Alcohol violence an issue for us all
For years notes of caution from Samoa’s judiciary about the link between alcohol and violence have been growing louder.
They have now reached a crescendo and cannot be ignored.
Frontline Police workers must deal directly with the consequences of alcohol-fuelled violence; they greet its horrific consequences on a regular basis.
But our nation’s jurists have a unique perspective on alcohol and its role in our society.
They hear forensic reconstructions of murder cases; they are party to unique insights into perpetrators’ and victims’ blood alcohol levels.
Judges have an unmatched view of the problem from the top, its causes and its changing nature.
Theirs is a uniquely authoritative voice on alcohol policy.
We have seen two Supreme Court judges in one week sound the alarm about the corrosive effect alcohol is having on our communities.
It is time to listen.
If we continue to ignore cautions of such frequency from such informed voices then we must face up to an uncomfortable and chilling truth.
Further inaction will make this nation complicit in the epidemic of violence that is robbing us of the lives of young men in their prime for the most trivial of reasons.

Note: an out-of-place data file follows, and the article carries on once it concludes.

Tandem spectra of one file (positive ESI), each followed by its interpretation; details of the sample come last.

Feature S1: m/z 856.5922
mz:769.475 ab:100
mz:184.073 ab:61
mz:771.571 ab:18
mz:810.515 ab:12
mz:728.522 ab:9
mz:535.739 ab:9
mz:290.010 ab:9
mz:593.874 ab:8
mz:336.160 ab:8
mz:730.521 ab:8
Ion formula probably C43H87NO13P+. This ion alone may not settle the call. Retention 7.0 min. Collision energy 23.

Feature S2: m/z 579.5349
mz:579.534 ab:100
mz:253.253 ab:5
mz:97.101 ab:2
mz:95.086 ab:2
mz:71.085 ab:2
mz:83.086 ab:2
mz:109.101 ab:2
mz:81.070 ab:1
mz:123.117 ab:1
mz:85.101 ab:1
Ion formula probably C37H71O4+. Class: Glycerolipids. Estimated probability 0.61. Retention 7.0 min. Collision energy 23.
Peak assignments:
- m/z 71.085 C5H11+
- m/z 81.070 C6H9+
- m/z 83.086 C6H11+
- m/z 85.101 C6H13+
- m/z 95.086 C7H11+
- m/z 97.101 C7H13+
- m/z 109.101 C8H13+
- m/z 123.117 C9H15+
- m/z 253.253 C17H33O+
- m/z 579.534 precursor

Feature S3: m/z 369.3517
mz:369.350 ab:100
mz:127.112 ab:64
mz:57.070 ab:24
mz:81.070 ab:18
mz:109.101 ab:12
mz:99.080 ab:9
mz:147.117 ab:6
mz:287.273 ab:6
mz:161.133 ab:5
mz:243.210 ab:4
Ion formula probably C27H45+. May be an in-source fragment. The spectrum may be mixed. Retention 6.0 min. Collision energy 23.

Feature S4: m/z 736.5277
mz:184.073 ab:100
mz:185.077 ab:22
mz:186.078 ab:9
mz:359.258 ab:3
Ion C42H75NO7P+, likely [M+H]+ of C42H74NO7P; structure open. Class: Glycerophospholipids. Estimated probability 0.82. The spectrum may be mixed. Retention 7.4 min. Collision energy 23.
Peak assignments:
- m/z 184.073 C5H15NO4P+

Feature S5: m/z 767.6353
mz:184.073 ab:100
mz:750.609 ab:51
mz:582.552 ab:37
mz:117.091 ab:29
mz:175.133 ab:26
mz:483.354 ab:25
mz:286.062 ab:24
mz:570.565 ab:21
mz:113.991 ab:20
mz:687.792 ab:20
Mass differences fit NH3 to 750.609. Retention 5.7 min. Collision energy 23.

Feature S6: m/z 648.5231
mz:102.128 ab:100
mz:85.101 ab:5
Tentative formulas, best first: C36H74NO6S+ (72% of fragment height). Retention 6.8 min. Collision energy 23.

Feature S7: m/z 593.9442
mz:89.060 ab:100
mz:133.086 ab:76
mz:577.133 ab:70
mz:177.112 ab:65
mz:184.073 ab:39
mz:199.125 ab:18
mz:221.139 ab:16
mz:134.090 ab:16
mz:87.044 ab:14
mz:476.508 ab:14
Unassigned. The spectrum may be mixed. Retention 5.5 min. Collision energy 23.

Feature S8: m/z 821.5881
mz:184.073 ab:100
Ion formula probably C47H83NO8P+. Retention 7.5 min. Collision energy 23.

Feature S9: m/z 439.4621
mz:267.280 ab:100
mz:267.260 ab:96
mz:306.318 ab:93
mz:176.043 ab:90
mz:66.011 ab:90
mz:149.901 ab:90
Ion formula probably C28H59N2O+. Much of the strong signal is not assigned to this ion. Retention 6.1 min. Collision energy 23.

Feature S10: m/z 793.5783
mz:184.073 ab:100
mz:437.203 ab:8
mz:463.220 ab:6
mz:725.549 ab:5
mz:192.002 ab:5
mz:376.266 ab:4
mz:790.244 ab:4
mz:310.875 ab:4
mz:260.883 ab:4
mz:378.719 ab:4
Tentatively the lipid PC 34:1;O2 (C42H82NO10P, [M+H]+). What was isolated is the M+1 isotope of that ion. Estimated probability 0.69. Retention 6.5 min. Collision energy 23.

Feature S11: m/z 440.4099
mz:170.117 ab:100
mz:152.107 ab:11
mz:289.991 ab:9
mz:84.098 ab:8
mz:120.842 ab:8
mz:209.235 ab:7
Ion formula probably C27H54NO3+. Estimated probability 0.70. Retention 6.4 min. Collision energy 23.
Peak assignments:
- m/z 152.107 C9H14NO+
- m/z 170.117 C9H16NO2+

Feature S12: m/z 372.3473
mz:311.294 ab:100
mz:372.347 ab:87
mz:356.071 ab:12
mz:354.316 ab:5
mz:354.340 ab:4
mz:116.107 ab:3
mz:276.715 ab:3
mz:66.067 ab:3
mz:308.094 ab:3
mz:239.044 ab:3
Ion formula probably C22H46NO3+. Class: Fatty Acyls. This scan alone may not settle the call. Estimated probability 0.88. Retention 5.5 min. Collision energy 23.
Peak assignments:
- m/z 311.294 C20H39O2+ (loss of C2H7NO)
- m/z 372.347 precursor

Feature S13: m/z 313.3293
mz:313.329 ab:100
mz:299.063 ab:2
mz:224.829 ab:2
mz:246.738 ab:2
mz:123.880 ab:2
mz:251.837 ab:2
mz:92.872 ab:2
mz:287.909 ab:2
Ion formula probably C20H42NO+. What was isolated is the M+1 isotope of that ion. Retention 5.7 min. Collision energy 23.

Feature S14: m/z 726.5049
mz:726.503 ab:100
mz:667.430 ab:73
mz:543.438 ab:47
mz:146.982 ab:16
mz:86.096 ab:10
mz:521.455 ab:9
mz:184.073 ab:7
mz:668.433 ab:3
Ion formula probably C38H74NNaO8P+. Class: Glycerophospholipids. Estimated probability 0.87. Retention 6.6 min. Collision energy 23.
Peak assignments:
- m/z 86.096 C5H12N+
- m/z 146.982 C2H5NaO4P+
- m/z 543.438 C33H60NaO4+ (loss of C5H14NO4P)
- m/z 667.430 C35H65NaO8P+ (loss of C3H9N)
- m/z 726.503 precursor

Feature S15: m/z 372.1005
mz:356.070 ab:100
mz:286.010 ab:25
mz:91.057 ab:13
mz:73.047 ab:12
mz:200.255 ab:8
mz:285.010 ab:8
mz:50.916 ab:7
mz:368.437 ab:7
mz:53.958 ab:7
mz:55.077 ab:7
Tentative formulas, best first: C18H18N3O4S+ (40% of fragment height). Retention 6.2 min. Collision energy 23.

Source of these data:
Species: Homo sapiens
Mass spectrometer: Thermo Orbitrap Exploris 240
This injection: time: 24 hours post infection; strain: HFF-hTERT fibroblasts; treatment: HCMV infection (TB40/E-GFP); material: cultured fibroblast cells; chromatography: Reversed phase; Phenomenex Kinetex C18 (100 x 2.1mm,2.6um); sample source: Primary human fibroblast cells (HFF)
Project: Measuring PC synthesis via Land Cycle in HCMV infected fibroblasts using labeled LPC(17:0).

Last week Supreme Court Justice Tologata Tafaoimalo Tuala-Warren has warned about the dangers of excessive consumption of certain domestic spirits.
She did so as she handed down sentencing remarks for four young men who had pled guilty to a charge of joint manslaughter.
A 38-year-old father-of-seven died by being stoned to death last August. It is needless to say that this is a horrific episode and one that can never be explained.
But it’s apparent that the flashpoint for violence was a verbal altercation of some kind, the details of which are completely inconsequential to this story.
As Justice Tologata noted, of far greater significance was the fact that the four guilty men had met for a “drink up” at which excessive quantities of a locally-made brand of vodka was consumed.
“This case brings to the fore yet again the dangers of excess alcohol consumption of locally produced Rover vodka for which there is insufficient public awareness,” she said.
“I share my colleagues’ and the Police Commissioner’s concerns about the role locally produced vodka plays in the commission of crimes.
“The relevant authorities are encouraged to address the issue of locally produced vodka as it has featured largely in offending behaviour which has come before the courts."
So far as we know, there is nothing unique about the properties of locally produced vodka: its active ingredient, like all alcohol, is ethyl-alcohol.
The Government says the content of alcohol is regularly tested by the Secretariat of the Pacific Regional Environment Programme to ensure cheap and harmful substitutes such as methanol are not being used.
The matter of local alcohol’s contents is also being investigated by Police many months since reports that people were “blacking out” after drinking even small amounts of alcohol.
But until such investigations bare any fruit and we are presented with evidence we have no reason to assume that manufacturing is the problem with locally manufactured vodka.